According to Arizent, 50 percent of American bankers, want to continue working from home/remotely even after the pandemic ends. The survey, conducted by the media and market research firm, further found that seven out of ten bank staffers believe that their employer will provide greater workplace flexibility moving forward.
And the percentage of U.S bank employees who work at least partially from home nearly doubled over the past year, with more than half of the industry workers wanting to keep performing job duties remotely, the study found.
Financial institutions like Goldman Sachs and J.P Morgan have taken a different stance, not allowing their employees to work from home, providing a lack of flexibility in the workplace, something seen as paramount during a pandemic and moving forward.
Other industries, namely the tech space, including companies like Spotify, Twitter, Salesforce, Netflix, and Amazon (mostly for corporate employees) – have enacted various homeworking/work from anywhere policies that extend beyond the pandemic.
I spoke with Angela Ashenden, principal analyst, workplace transformation at CCS Insight, to get her to take on the dissonance of the situation – the kind that exists between companies that enable remote working and those that do not.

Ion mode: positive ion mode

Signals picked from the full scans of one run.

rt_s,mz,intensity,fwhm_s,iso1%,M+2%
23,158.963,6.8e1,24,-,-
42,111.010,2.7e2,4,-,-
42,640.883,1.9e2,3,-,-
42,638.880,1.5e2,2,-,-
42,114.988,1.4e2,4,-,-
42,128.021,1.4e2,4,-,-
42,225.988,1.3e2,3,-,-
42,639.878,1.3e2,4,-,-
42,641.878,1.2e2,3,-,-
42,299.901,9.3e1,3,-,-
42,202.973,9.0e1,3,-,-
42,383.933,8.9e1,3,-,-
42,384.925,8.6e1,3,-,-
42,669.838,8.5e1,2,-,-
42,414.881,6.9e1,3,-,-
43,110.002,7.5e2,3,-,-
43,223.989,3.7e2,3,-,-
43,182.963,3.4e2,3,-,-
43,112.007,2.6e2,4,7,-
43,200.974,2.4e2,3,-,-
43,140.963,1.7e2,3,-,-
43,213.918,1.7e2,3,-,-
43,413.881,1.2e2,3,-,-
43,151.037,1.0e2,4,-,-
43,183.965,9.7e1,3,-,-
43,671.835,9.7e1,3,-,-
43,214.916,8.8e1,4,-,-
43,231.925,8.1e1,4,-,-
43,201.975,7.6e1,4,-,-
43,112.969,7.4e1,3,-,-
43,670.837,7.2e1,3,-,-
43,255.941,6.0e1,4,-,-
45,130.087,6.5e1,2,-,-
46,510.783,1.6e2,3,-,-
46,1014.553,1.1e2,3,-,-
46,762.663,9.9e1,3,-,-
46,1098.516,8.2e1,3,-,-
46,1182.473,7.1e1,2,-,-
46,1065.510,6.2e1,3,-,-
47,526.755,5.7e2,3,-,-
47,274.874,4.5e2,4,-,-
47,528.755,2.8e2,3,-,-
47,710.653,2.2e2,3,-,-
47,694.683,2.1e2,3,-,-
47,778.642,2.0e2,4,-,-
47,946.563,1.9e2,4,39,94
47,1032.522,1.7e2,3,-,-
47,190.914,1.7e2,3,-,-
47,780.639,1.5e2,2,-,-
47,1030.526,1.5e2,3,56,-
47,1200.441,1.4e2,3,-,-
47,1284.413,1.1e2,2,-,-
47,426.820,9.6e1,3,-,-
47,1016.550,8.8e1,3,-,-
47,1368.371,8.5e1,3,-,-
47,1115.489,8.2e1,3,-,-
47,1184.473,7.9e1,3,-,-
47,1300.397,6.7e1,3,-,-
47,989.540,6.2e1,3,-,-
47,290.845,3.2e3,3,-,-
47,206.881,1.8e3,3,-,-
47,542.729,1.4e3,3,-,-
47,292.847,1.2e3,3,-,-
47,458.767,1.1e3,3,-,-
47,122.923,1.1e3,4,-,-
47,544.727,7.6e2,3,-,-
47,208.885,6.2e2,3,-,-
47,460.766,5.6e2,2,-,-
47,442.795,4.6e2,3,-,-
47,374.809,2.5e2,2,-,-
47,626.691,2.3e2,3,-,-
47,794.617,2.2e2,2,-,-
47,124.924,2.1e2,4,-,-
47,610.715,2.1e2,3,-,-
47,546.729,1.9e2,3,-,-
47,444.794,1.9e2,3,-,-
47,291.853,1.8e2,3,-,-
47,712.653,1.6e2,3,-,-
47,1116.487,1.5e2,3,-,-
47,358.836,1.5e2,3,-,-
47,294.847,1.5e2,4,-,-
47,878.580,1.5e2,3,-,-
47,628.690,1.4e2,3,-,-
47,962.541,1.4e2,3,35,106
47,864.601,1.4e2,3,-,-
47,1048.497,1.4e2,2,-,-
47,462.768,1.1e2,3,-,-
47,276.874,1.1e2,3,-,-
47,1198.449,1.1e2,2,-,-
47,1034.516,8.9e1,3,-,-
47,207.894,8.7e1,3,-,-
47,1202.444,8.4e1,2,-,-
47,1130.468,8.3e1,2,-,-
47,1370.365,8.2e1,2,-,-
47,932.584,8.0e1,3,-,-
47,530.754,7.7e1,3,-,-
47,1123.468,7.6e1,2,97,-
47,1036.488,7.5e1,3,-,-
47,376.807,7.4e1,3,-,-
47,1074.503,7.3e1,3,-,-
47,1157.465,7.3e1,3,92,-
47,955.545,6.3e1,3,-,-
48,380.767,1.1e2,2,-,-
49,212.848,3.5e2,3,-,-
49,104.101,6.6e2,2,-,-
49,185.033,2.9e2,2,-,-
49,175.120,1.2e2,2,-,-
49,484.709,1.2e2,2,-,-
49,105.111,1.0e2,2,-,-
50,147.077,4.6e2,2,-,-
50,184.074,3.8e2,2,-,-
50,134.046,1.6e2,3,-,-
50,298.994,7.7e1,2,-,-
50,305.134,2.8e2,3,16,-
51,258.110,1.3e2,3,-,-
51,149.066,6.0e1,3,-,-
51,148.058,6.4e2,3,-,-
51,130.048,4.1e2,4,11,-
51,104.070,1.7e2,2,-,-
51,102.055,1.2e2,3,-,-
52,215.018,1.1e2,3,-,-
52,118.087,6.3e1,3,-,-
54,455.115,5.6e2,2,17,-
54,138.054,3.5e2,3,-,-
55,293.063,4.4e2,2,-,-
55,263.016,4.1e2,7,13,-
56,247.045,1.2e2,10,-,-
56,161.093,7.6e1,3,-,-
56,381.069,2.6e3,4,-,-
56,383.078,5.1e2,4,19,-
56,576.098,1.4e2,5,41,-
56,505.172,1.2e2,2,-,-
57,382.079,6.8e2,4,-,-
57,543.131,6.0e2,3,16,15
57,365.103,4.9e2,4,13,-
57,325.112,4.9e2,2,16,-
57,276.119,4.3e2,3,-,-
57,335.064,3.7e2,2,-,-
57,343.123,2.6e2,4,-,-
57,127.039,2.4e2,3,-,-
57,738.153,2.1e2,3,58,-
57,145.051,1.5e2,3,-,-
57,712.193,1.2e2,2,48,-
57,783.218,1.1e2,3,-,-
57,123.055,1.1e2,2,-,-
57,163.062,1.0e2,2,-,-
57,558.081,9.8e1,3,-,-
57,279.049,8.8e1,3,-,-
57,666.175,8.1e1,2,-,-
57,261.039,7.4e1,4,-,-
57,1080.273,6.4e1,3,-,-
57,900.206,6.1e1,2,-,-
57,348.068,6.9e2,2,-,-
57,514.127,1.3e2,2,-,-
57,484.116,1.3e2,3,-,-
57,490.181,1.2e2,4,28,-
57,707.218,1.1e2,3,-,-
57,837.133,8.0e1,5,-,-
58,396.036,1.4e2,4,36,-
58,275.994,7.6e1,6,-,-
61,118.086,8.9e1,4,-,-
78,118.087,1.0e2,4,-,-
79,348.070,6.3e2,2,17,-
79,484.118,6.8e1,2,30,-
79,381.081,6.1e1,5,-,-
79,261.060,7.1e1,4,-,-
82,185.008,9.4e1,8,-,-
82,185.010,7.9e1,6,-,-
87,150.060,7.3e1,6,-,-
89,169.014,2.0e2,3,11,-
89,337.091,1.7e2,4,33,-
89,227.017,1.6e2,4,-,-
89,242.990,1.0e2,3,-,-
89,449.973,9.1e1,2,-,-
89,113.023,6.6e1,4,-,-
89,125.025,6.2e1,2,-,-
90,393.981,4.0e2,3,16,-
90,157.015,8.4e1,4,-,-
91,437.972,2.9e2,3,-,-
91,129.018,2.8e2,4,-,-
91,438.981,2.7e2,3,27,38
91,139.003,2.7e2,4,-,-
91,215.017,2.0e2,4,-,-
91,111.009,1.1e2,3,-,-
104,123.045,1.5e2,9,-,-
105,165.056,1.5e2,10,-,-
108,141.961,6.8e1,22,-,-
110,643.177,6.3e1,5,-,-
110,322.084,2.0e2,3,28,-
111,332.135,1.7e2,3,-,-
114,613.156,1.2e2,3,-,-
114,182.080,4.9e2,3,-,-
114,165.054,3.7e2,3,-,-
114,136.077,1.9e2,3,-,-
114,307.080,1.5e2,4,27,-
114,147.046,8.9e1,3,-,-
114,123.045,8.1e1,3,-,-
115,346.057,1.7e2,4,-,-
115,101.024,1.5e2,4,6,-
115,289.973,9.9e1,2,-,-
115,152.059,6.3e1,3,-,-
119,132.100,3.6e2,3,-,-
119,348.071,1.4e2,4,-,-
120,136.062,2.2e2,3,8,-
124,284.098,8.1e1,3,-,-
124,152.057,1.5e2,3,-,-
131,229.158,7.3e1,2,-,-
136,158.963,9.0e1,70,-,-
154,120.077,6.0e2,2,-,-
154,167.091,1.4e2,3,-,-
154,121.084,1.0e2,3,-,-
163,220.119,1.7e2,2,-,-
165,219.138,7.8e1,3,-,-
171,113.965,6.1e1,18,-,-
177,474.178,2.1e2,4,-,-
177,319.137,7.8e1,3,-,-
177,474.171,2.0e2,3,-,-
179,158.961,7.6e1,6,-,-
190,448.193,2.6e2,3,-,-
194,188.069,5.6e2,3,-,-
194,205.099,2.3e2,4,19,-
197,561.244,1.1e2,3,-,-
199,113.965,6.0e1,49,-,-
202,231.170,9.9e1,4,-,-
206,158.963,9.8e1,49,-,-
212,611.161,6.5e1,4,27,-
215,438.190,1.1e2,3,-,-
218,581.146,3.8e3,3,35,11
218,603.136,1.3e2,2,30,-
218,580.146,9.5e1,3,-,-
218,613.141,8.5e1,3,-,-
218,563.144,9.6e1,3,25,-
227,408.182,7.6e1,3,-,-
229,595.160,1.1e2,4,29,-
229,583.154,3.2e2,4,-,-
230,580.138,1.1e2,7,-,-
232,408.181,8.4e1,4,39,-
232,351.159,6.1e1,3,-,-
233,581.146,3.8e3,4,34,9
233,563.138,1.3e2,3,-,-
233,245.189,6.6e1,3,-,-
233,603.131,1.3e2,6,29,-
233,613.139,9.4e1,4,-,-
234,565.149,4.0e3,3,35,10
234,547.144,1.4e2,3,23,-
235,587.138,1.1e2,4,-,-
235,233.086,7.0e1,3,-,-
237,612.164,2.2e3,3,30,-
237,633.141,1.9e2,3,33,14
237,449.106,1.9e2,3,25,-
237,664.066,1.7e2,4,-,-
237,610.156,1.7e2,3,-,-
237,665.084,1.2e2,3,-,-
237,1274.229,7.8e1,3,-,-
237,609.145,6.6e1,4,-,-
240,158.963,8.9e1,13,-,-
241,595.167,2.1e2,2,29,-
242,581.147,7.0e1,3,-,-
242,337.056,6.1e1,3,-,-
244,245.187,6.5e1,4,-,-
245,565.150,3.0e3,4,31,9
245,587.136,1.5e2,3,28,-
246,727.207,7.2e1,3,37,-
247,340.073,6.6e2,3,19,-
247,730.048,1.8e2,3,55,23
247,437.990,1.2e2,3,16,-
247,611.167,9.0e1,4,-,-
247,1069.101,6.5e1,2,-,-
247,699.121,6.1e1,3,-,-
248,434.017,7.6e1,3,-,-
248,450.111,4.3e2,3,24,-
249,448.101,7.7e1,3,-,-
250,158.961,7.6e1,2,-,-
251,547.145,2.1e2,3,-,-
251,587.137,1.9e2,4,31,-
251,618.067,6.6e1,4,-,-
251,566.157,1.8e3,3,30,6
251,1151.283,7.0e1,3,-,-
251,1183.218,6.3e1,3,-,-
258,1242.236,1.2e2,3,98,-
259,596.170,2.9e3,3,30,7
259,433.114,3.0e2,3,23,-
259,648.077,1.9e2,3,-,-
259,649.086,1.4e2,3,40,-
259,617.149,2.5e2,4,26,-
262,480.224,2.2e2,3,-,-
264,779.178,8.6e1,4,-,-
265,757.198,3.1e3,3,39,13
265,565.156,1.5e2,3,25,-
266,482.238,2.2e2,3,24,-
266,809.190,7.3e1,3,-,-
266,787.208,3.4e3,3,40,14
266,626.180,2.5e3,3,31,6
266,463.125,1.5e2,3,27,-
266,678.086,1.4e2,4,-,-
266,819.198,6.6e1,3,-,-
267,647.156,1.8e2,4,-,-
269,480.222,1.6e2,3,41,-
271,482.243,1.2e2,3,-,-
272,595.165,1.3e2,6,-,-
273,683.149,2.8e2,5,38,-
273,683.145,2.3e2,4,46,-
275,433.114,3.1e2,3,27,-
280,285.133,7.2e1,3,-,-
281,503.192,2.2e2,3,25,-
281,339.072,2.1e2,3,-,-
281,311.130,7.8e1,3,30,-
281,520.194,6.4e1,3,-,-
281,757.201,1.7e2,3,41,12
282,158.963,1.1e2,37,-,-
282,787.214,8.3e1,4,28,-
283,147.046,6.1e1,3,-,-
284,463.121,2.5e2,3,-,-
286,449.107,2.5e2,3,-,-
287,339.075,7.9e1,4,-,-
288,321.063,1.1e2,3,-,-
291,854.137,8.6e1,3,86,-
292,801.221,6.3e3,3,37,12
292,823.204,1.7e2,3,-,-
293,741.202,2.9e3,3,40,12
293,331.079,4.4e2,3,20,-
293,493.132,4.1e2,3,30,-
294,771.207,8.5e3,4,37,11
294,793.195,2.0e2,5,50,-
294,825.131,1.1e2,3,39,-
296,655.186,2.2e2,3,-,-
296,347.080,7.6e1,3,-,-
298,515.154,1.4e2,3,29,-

Accordingly, I posed a critical question: What does the future of work look like? Her response: “While many people want to continue working from home, our research shows that most do not want to do it full time.” Said workers, according to Ashenden, miss the interaction they had in the office, and that has not gotten replicated using digital tools; so far. These individuals, according to Ashenden, want to have the choice of where they work day-to-day.
“They will do this based on the tasks they have to carry out that day.”
If someone needs to focus on individual work, they might choose to do it from home, where it is quieter. On days where their tasks involve lots of collaboration with colleagues, some employees might choose the office. Over time – Ashenden said that she does foresee more businesses embracing activity-based working. “Doing so will give employees the autonomy to decide what will be more productive for them on a given day,” she notes.
Blurring the lines between work and home
Make no mistake; although the hybrid model and the time people spend working, often get lumped together, the two are different. Some people want to work more flexible hours that fit better into their personal lives.
“This is where more complexity creeps in, as you start to have problems around blurring home and work, something we have seen extensively during the pandemic.”
Ashenden summarizes that flexible work hours will create complications for businesses as they try to balance employee requests for flexibility with the home/work separation to maintain employee wellbeing.
The solution? She believes that we will rely on UCC technology to help manage this process more effectively. For example, those working from home want to minimize notifications whenever they are not (actively) working; and to ensure that other people respect the time they work. And these times do likely vary based on location and other variables.
There should also be clear policies from businesses that state when employees should be available and when they are not expected to be. Clarity, on all fronts, is one of the many keys to successful hybrid work environments even after the Coronavirus is no longer a threat.